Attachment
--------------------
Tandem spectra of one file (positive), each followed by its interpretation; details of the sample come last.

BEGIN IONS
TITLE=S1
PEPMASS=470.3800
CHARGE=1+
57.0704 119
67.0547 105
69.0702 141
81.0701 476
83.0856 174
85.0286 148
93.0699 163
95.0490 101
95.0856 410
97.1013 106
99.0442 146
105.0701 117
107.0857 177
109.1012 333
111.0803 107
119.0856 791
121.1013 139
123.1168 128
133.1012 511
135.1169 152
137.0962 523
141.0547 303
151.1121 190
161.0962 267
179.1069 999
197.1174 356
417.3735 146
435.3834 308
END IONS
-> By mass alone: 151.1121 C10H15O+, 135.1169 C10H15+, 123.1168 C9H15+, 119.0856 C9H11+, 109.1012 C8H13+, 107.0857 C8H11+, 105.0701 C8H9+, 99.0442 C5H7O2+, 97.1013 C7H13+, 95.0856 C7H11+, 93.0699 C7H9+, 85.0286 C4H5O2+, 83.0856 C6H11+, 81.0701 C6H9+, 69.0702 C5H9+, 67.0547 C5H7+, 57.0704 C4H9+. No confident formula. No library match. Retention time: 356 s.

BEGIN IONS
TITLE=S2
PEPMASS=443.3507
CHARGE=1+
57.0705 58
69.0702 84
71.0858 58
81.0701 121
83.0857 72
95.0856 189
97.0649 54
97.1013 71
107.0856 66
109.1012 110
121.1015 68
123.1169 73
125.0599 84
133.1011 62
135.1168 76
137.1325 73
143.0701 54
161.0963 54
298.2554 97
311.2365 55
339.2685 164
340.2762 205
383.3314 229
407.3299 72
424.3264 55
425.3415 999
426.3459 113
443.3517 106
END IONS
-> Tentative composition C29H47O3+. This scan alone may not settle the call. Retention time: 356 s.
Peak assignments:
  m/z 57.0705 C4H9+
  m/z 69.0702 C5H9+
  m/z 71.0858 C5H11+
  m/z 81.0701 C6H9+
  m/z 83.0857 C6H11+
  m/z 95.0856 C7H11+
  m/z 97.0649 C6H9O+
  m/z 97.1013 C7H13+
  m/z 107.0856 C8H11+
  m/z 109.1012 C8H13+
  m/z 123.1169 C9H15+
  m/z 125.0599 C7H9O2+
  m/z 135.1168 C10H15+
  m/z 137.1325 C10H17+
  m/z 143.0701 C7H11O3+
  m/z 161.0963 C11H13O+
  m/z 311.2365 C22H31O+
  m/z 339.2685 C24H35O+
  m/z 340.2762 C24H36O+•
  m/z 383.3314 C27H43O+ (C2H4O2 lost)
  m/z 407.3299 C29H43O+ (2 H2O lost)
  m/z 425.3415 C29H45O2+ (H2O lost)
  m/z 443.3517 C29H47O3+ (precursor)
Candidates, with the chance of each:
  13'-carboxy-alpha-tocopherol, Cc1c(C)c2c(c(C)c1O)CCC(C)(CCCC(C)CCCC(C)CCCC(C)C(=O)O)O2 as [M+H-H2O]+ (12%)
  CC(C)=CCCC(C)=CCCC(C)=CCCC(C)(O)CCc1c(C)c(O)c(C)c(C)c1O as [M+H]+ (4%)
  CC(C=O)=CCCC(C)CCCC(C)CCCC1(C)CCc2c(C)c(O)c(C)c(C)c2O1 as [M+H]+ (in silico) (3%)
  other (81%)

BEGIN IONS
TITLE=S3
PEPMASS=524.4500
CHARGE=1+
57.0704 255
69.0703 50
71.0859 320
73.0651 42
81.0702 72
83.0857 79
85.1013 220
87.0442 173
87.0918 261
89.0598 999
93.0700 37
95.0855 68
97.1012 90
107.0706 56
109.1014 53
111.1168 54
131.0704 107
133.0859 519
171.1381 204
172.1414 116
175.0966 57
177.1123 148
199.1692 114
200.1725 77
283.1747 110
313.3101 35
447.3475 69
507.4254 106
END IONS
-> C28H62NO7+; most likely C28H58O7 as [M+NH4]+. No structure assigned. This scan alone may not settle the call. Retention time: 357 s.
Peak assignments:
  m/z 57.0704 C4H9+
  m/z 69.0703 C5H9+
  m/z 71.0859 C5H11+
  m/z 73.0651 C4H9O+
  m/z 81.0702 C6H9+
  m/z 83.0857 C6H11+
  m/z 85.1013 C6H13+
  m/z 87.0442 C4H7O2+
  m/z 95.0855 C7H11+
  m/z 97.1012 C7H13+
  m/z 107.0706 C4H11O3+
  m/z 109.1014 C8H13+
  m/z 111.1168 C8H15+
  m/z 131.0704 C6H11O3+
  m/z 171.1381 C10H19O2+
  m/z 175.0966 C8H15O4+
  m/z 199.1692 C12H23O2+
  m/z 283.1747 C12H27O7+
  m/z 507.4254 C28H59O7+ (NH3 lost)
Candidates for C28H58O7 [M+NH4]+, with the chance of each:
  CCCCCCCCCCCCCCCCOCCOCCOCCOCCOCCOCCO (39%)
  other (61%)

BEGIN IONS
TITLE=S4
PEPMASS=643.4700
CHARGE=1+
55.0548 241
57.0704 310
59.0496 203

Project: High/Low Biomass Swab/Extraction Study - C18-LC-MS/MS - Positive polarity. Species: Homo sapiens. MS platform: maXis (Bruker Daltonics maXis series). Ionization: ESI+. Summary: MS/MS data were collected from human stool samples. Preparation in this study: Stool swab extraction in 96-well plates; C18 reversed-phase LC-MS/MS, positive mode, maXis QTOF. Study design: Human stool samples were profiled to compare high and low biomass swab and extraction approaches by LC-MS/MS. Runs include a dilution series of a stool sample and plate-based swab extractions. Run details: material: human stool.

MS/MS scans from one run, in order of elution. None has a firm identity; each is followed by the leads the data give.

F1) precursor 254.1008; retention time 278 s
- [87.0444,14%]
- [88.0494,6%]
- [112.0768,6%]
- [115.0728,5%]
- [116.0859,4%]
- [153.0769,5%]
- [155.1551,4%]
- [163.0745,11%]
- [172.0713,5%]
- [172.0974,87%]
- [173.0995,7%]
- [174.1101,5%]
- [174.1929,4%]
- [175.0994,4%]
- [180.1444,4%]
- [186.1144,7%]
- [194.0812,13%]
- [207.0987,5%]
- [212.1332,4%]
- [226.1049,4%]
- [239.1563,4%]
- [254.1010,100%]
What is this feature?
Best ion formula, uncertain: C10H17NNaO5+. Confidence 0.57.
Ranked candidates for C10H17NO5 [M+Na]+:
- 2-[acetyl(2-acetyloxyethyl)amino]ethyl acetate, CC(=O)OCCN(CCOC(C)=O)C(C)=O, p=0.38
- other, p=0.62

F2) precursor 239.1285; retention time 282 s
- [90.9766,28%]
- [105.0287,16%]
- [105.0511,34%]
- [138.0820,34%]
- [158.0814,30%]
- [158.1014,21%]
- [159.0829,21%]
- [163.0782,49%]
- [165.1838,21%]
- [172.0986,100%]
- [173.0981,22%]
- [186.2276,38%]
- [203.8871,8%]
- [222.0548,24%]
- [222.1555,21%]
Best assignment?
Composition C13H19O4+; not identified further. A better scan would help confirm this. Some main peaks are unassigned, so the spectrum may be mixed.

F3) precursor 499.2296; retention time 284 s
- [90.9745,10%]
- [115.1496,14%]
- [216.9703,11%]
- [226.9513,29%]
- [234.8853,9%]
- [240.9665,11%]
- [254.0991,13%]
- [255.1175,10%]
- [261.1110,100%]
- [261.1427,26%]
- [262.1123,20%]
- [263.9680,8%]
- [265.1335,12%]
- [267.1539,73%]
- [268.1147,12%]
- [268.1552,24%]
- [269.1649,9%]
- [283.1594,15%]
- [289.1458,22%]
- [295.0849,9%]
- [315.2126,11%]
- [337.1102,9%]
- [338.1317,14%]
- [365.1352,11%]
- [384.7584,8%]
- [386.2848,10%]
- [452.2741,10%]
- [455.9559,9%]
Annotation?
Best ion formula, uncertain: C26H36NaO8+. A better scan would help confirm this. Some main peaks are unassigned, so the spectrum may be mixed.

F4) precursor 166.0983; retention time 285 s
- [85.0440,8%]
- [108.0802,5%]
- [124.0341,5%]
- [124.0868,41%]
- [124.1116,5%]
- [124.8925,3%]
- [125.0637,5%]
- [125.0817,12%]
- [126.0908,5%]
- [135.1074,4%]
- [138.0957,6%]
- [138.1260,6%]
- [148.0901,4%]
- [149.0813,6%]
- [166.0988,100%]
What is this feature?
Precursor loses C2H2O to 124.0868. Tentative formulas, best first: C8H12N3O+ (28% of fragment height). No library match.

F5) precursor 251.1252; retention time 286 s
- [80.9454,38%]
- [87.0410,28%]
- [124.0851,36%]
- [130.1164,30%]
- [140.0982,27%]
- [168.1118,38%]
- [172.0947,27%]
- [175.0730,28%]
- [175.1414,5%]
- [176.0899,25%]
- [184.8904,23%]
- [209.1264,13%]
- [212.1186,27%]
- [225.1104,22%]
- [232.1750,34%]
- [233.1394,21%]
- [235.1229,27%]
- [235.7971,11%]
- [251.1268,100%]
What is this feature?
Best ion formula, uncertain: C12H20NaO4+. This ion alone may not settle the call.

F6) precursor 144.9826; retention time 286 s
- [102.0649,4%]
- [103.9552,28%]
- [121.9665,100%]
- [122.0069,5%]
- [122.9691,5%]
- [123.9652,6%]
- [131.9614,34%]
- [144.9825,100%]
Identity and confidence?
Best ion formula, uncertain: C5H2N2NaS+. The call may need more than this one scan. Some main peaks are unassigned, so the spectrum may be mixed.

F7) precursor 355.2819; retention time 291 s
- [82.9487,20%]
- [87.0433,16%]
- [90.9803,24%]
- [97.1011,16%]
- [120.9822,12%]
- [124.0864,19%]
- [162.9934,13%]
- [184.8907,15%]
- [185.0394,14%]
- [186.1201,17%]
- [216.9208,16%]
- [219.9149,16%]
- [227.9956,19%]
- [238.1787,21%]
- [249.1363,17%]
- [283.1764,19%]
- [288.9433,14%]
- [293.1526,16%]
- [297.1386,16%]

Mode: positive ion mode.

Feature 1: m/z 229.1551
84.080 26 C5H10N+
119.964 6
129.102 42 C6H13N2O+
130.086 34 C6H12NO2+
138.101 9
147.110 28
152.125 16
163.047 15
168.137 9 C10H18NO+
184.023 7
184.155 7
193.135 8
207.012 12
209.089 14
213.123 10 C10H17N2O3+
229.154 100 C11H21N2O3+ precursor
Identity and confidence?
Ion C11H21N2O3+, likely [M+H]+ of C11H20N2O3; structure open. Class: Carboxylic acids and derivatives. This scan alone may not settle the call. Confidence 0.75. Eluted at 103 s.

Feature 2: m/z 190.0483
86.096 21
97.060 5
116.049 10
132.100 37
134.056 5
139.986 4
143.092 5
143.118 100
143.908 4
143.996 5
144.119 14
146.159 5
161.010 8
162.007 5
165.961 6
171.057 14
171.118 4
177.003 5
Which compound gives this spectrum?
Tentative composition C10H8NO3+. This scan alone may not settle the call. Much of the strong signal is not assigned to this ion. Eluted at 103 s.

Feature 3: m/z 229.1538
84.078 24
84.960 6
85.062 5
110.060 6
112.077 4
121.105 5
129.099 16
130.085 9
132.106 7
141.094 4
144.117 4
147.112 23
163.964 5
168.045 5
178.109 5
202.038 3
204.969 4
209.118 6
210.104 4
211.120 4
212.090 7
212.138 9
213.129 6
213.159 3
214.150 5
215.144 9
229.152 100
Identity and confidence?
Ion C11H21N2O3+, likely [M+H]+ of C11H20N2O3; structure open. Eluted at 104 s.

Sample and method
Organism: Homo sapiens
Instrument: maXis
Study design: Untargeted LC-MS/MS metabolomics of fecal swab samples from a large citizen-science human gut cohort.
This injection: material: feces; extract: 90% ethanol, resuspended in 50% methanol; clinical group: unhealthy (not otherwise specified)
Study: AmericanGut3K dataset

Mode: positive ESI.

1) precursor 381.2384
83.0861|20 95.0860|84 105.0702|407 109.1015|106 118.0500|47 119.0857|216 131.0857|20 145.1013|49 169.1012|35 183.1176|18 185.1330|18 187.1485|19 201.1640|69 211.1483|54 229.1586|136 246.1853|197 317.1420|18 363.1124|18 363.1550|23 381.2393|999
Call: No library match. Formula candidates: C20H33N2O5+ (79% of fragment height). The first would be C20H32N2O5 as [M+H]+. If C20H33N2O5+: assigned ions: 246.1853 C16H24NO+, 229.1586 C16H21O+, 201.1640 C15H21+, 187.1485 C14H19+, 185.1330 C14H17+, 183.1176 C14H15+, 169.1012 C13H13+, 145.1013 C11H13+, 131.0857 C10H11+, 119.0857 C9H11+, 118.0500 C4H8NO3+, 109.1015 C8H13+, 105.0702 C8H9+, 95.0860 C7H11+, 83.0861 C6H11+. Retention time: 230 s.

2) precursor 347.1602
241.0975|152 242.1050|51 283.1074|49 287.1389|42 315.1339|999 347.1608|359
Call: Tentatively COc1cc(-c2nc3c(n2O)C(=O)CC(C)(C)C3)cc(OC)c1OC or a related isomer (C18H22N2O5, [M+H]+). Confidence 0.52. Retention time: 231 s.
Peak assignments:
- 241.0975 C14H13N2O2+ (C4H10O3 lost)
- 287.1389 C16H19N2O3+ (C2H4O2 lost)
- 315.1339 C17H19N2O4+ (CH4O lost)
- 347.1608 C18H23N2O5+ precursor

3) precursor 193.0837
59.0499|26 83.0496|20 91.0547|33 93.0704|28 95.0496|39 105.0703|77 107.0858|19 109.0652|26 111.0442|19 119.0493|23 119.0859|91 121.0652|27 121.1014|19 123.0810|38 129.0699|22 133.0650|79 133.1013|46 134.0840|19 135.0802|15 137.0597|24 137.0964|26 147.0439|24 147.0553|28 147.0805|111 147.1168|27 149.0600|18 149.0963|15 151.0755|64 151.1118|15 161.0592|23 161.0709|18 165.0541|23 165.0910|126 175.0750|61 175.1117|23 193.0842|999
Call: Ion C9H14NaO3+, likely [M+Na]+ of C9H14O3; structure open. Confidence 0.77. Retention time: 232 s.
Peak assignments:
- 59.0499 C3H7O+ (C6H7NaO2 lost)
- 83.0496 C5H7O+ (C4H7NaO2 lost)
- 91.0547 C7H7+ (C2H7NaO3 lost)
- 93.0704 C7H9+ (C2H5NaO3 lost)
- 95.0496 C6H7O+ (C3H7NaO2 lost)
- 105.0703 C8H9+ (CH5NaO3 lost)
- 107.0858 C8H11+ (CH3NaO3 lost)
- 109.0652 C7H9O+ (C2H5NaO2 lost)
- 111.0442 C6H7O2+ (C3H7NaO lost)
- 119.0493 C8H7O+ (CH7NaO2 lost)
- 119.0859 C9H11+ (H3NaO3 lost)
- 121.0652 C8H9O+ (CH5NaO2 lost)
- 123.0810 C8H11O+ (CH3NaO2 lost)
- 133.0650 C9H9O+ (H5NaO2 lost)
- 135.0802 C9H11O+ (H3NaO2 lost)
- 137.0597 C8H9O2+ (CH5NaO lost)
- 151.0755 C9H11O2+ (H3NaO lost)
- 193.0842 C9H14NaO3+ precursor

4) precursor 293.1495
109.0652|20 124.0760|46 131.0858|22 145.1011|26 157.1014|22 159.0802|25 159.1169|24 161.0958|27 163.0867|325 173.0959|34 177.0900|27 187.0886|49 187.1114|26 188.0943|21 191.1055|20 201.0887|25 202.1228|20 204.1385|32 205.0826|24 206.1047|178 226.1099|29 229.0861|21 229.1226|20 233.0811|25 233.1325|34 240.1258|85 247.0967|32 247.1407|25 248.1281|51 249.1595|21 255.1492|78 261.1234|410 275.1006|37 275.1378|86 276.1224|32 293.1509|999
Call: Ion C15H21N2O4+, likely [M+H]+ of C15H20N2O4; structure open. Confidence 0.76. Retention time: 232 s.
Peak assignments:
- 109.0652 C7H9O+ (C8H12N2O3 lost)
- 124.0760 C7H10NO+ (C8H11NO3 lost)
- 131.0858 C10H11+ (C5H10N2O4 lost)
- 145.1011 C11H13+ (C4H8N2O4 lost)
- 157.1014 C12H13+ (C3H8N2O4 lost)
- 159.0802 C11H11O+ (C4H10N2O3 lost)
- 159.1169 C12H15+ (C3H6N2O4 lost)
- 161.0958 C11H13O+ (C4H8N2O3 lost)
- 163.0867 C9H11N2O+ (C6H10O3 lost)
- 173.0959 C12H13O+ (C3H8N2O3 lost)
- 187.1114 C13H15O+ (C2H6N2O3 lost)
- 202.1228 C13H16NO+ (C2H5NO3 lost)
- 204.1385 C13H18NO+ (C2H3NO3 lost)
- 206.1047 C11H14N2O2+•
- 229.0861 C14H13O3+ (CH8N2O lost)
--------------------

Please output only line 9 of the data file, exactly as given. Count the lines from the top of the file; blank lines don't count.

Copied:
81.0701 476